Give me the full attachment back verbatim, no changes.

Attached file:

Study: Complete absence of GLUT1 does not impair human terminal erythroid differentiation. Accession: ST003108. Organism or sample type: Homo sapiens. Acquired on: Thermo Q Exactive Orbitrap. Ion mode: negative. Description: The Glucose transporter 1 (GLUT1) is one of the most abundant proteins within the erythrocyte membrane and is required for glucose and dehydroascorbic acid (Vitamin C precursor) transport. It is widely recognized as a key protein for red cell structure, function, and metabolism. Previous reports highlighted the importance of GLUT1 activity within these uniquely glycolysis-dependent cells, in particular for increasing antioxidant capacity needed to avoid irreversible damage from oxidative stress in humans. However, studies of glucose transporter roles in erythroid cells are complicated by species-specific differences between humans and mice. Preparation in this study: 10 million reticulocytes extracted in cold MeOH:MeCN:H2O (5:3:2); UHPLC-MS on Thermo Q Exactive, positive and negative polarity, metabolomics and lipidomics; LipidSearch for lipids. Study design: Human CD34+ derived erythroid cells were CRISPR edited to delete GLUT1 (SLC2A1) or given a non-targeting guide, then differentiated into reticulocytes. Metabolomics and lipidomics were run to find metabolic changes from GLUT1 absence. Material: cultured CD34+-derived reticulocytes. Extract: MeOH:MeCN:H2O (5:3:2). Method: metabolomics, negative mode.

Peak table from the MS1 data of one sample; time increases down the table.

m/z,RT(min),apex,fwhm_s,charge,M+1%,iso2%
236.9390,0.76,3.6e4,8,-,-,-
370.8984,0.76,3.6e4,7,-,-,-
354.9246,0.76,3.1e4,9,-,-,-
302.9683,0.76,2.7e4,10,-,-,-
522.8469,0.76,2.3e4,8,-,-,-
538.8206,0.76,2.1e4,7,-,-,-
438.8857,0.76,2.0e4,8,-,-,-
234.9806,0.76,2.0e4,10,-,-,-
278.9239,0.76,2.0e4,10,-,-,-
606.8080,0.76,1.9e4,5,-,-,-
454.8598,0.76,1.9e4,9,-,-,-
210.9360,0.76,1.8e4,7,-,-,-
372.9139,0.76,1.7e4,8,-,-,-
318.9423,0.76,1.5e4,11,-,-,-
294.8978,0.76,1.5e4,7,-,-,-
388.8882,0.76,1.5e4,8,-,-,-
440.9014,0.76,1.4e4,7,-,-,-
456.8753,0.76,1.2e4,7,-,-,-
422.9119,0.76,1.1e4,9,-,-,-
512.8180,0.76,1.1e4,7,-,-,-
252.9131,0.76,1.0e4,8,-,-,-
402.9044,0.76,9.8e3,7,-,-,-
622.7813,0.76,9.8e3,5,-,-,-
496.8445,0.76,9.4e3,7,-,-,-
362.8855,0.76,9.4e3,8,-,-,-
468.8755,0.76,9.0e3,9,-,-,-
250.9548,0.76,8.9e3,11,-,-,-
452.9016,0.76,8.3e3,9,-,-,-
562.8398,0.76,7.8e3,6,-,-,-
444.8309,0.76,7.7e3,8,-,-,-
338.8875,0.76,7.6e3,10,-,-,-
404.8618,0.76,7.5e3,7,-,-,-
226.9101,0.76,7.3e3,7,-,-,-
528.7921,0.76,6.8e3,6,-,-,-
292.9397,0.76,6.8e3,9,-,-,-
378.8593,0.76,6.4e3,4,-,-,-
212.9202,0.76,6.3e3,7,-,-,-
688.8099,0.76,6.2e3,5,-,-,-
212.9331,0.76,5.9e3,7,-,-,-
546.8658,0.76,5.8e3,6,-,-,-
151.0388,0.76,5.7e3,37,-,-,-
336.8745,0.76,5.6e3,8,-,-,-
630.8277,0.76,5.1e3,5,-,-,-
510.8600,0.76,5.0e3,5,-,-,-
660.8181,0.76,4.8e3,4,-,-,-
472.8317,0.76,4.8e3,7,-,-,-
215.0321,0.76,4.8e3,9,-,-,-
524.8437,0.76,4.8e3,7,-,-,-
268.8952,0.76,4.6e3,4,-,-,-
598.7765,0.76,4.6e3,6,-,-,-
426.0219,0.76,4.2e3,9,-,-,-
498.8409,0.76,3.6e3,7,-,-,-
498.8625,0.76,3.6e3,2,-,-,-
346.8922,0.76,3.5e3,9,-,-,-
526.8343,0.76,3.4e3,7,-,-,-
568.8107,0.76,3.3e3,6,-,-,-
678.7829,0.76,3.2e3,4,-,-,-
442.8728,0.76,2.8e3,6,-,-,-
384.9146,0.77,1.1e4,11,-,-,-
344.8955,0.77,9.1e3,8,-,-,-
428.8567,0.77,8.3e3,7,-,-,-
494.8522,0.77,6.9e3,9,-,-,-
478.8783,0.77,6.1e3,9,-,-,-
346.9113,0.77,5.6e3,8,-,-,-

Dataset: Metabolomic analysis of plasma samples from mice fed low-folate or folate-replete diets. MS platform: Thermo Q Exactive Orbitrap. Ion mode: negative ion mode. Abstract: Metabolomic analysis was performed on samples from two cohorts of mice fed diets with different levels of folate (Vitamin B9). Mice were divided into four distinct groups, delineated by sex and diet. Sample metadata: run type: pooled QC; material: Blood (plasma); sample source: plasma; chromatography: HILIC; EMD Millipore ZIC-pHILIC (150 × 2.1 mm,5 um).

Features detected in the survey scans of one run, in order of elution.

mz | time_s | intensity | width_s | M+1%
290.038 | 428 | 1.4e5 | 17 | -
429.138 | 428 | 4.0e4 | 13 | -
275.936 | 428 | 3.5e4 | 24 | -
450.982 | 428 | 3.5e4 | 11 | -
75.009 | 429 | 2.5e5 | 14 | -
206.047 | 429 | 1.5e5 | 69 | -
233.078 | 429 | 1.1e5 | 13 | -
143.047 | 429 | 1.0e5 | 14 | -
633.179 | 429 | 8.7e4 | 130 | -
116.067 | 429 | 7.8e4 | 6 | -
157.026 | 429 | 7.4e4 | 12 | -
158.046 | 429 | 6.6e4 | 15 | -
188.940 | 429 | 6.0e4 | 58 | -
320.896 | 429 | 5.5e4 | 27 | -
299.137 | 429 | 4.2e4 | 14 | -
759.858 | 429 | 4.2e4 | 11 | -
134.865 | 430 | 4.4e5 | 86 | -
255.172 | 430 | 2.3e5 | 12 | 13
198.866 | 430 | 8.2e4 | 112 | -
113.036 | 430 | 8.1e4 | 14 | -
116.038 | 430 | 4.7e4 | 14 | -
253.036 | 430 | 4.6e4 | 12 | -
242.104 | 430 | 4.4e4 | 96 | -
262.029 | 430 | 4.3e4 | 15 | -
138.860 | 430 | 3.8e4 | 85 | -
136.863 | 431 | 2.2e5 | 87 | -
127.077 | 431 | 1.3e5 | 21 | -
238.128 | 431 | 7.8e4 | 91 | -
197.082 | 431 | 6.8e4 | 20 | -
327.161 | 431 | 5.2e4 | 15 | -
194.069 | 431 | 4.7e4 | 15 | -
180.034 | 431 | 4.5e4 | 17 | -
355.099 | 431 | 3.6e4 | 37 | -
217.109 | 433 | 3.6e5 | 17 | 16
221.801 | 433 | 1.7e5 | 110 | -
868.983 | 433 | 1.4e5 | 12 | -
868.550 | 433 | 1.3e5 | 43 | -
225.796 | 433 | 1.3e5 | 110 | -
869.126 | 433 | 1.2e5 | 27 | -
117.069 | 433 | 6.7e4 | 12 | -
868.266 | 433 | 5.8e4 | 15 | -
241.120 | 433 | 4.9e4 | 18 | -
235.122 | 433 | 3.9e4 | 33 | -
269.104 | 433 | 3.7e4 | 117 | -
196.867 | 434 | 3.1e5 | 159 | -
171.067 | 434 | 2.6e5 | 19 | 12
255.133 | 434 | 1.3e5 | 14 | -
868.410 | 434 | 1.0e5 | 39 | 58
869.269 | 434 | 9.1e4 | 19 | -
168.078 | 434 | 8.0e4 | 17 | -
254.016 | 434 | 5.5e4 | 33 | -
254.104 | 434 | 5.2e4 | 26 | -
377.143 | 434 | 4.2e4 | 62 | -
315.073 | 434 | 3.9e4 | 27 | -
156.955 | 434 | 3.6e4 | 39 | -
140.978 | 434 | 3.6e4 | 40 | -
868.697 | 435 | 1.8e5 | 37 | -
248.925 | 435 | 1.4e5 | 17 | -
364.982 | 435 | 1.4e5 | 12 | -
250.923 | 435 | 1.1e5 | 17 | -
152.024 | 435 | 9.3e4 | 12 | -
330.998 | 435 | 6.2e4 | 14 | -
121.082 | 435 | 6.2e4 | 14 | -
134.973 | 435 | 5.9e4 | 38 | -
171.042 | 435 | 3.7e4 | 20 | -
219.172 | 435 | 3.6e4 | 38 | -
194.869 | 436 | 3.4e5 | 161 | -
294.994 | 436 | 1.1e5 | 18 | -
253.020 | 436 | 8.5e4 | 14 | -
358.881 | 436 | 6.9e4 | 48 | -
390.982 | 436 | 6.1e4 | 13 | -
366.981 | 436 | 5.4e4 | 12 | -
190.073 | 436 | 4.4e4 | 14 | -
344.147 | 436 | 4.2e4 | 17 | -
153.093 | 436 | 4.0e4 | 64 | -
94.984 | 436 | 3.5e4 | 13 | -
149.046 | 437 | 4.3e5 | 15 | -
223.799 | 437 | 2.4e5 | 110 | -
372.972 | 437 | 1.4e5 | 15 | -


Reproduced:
Study: Complete absence of GLUT1 does not impair human terminal erythroid differentiation. Accession: ST003108. Organism or sample type: Homo sapiens. Acquired on: Thermo Q Exactive Orbitrap. Ion mode: negative. Description: The Glucose transporter 1 (GLUT1) is one of the most abundant proteins within the erythrocyte membrane and is required for glucose and dehydroascorbic acid (Vitamin C precursor) transport. It is widely recognized as a key protein for red cell structure, function, and metabolism. Previous reports highlighted the importance of GLUT1 activity within these uniquely glycolysis-dependent cells, in particular for increasing antioxidant capacity needed to avoid irreversible damage from oxidative stress in humans. However, studies of glucose transporter roles in erythroid cells are complicated by species-specific differences between humans and mice. Preparation in this study: 10 million reticulocytes extracted in cold MeOH:MeCN:H2O (5:3:2); UHPLC-MS on Thermo Q Exactive, positive and negative polarity, metabolomics and lipidomics; LipidSearch for lipids. Study design: Human CD34+ derived erythroid cells were CRISPR edited to delete GLUT1 (SLC2A1) or given a non-targeting guide, then differentiated into reticulocytes. Metabolomics and lipidomics were run to find metabolic changes from GLUT1 absence. Material: cultured CD34+-derived reticulocytes. Extract: MeOH:MeCN:H2O (5:3:2). Method: metabolomics, negative mode.

Peak table from the MS1 data of one sample; time increases down the table.

m/z,RT(min),apex,fwhm_s,charge,M+1%,iso2%
236.9390,0.76,3.6e4,8,-,-,-
370.8984,0.76,3.6e4,7,-,-,-
354.9246,0.76,3.1e4,9,-,-,-
302.9683,0.76,2.7e4,10,-,-,-
522.8469,0.76,2.3e4,8,-,-,-
538.8206,0.76,2.1e4,7,-,-,-
438.8857,0.76,2.0e4,8,-,-,-
234.9806,0.76,2.0e4,10,-,-,-
278.9239,0.76,2.0e4,10,-,-,-
606.8080,0.76,1.9e4,5,-,-,-
454.8598,0.76,1.9e4,9,-,-,-
210.9360,0.76,1.8e4,7,-,-,-
372.9139,0.76,1.7e4,8,-,-,-
318.9423,0.76,1.5e4,11,-,-,-
294.8978,0.76,1.5e4,7,-,-,-
388.8882,0.76,1.5e4,8,-,-,-
440.9014,0.76,1.4e4,7,-,-,-
456.8753,0.76,1.2e4,7,-,-,-
422.9119,0.76,1.1e4,9,-,-,-
512.8180,0.76,1.1e4,7,-,-,-
252.9131,0.76,1.0e4,8,-,-,-
402.9044,0.76,9.8e3,7,-,-,-
622.7813,0.76,9.8e3,5,-,-,-
496.8445,0.76,9.4e3,7,-,-,-
362.8855,0.76,9.4e3,8,-,-,-
468.8755,0.76,9.0e3,9,-,-,-
250.9548,0.76,8.9e3,11,-,-,-
452.9016,0.76,8.3e3,9,-,-,-
562.8398,0.76,7.8e3,6,-,-,-
444.8309,0.76,7.7e3,8,-,-,-
338.8875,0.76,7.6e3,10,-,-,-
404.8618,0.76,7.5e3,7,-,-,-
226.9101,0.76,7.3e3,7,-,-,-
528.7921,0.76,6.8e3,6,-,-,-
292.9397,0.76,6.8e3,9,-,-,-
378.8593,0.76,6.4e3,4,-,-,-
212.9202,0.76,6.3e3,7,-,-,-
688.8099,0.76,6.2e3,5,-,-,-
212.9331,0.76,5.9e3,7,-,-,-
546.8658,0.76,5.8e3,6,-,-,-
151.0388,0.76,5.7e3,37,-,-,-
336.8745,0.76,5.6e3,8,-,-,-
630.8277,0.76,5.1e3,5,-,-,-
510.8600,0.76,5.0e3,5,-,-,-
660.8181,0.76,4.8e3,4,-,-,-
472.8317,0.76,4.8e3,7,-,-,-
215.0321,0.76,4.8e3,9,-,-,-
524.8437,0.76,4.8e3,7,-,-,-
268.8952,0.76,4.6e3,4,-,-,-
598.7765,0.76,4.6e3,6,-,-,-
426.0219,0.76,4.2e3,9,-,-,-
498.8409,0.76,3.6e3,7,-,-,-
498.8625,0.76,3.6e3,2,-,-,-
346.8922,0.76,3.5e3,9,-,-,-
526.8343,0.76,3.4e3,7,-,-,-
568.8107,0.76,3.3e3,6,-,-,-
678.7829,0.76,3.2e3,4,-,-,-
442.8728,0.76,2.8e3,6,-,-,-
384.9146,0.77,1.1e4,11,-,-,-
344.8955,0.77,9.1e3,8,-,-,-
428.8567,0.77,8.3e3,7,-,-,-
494.8522,0.77,6.9e3,9,-,-,-
478.8783,0.77,6.1e3,9,-,-,-
346.9113,0.77,5.6e3,8,-,-,-

Dataset: Metabolomic analysis of plasma samples from mice fed low-folate or folate-replete diets. MS platform: Thermo Q Exactive Orbitrap. Ion mode: negative ion mode. Abstract: Metabolomic analysis was performed on samples from two cohorts of mice fed diets with different levels of folate (Vitamin B9). Mice were divided into four distinct groups, delineated by sex and diet. Sample metadata: run type: pooled QC; material: Blood (plasma); sample source: plasma; chromatography: HILIC; EMD Millipore ZIC-pHILIC (150 × 2.1 mm,5 um).

Features detected in the survey scans of one run, in order of elution.

mz | time_s | intensity | width_s | M+1%
290.038 | 428 | 1.4e5 | 17 | -
429.138 | 428 | 4.0e4 | 13 | -
275.936 | 428 | 3.5e4 | 24 | -
450.982 | 428 | 3.5e4 | 11 | -
75.009 | 429 | 2.5e5 | 14 | -
206.047 | 429 | 1.5e5 | 69 | -
233.078 | 429 | 1.1e5 | 13 | -
143.047 | 429 | 1.0e5 | 14 | -
633.179 | 429 | 8.7e4 | 130 | -
116.067 | 429 | 7.8e4 | 6 | -
157.026 | 429 | 7.4e4 | 12 | -
158.046 | 429 | 6.6e4 | 15 | -
188.940 | 429 | 6.0e4 | 58 | -
320.896 | 429 | 5.5e4 | 27 | -
299.137 | 429 | 4.2e4 | 14 | -
759.858 | 429 | 4.2e4 | 11 | -
134.865 | 430 | 4.4e5 | 86 | -
255.172 | 430 | 2.3e5 | 12 | 13
198.866 | 430 | 8.2e4 | 112 | -
113.036 | 430 | 8.1e4 | 14 | -
116.038 | 430 | 4.7e4 | 14 | -
253.036 | 430 | 4.6e4 | 12 | -
242.104 | 430 | 4.4e4 | 96 | -
262.029 | 430 | 4.3e4 | 15 | -
138.860 | 430 | 3.8e4 | 85 | -
136.863 | 431 | 2.2e5 | 87 | -
127.077 | 431 | 1.3e5 | 21 | -
238.128 | 431 | 7.8e4 | 91 | -
197.082 | 431 | 6.8e4 | 20 | -
327.161 | 431 | 5.2e4 | 15 | -
194.069 | 431 | 4.7e4 | 15 | -
180.034 | 431 | 4.5e4 | 17 | -
355.099 | 431 | 3.6e4 | 37 | -
217.109 | 433 | 3.6e5 | 17 | 16
221.801 | 433 | 1.7e5 | 110 | -
868.983 | 433 | 1.4e5 | 12 | -
868.550 | 433 | 1.3e5 | 43 | -
225.796 | 433 | 1.3e5 | 110 | -
869.126 | 433 | 1.2e5 | 27 | -
117.069 | 433 | 6.7e4 | 12 | -
868.266 | 433 | 5.8e4 | 15 | -
241.120 | 433 | 4.9e4 | 18 | -
235.122 | 433 | 3.9e4 | 33 | -
269.104 | 433 | 3.7e4 | 117 | -
196.867 | 434 | 3.1e5 | 159 | -
171.067 | 434 | 2.6e5 | 19 | 12
255.133 | 434 | 1.3e5 | 14 | -
868.410 | 434 | 1.0e5 | 39 | 58
869.269 | 434 | 9.1e4 | 19 | -
168.078 | 434 | 8.0e4 | 17 | -
254.016 | 434 | 5.5e4 | 33 | -
254.104 | 434 | 5.2e4 | 26 | -
377.143 | 434 | 4.2e4 | 62 | -
315.073 | 434 | 3.9e4 | 27 | -
156.955 | 434 | 3.6e4 | 39 | -
140.978 | 434 | 3.6e4 | 40 | -
868.697 | 435 | 1.8e5 | 37 | -
248.925 | 435 | 1.4e5 | 17 | -
364.982 | 435 | 1.4e5 | 12 | -
250.923 | 435 | 1.1e5 | 17 | -
152.024 | 435 | 9.3e4 | 12 | -
330.998 | 435 | 6.2e4 | 14 | -
121.082 | 435 | 6.2e4 | 14 | -
134.973 | 435 | 5.9e4 | 38 | -
171.042 | 435 | 3.7e4 | 20 | -
219.172 | 435 | 3.6e4 | 38 | -
194.869 | 436 | 3.4e5 | 161 | -
294.994 | 436 | 1.1e5 | 18 | -
253.020 | 436 | 8.5e4 | 14 | -
358.881 | 436 | 6.9e4 | 48 | -
390.982 | 436 | 6.1e4 | 13 | -
366.981 | 436 | 5.4e4 | 12 | -
190.073 | 436 | 4.4e4 | 14 | -
344.147 | 436 | 4.2e4 | 17 | -
153.093 | 436 | 4.0e4 | 64 | -
94.984 | 436 | 3.5e4 | 13 | -
149.046 | 437 | 4.3e5 | 15 | -
223.799 | 437 | 2.4e5 | 110 | -
372.972 | 437 | 1.4e5 | 15 | -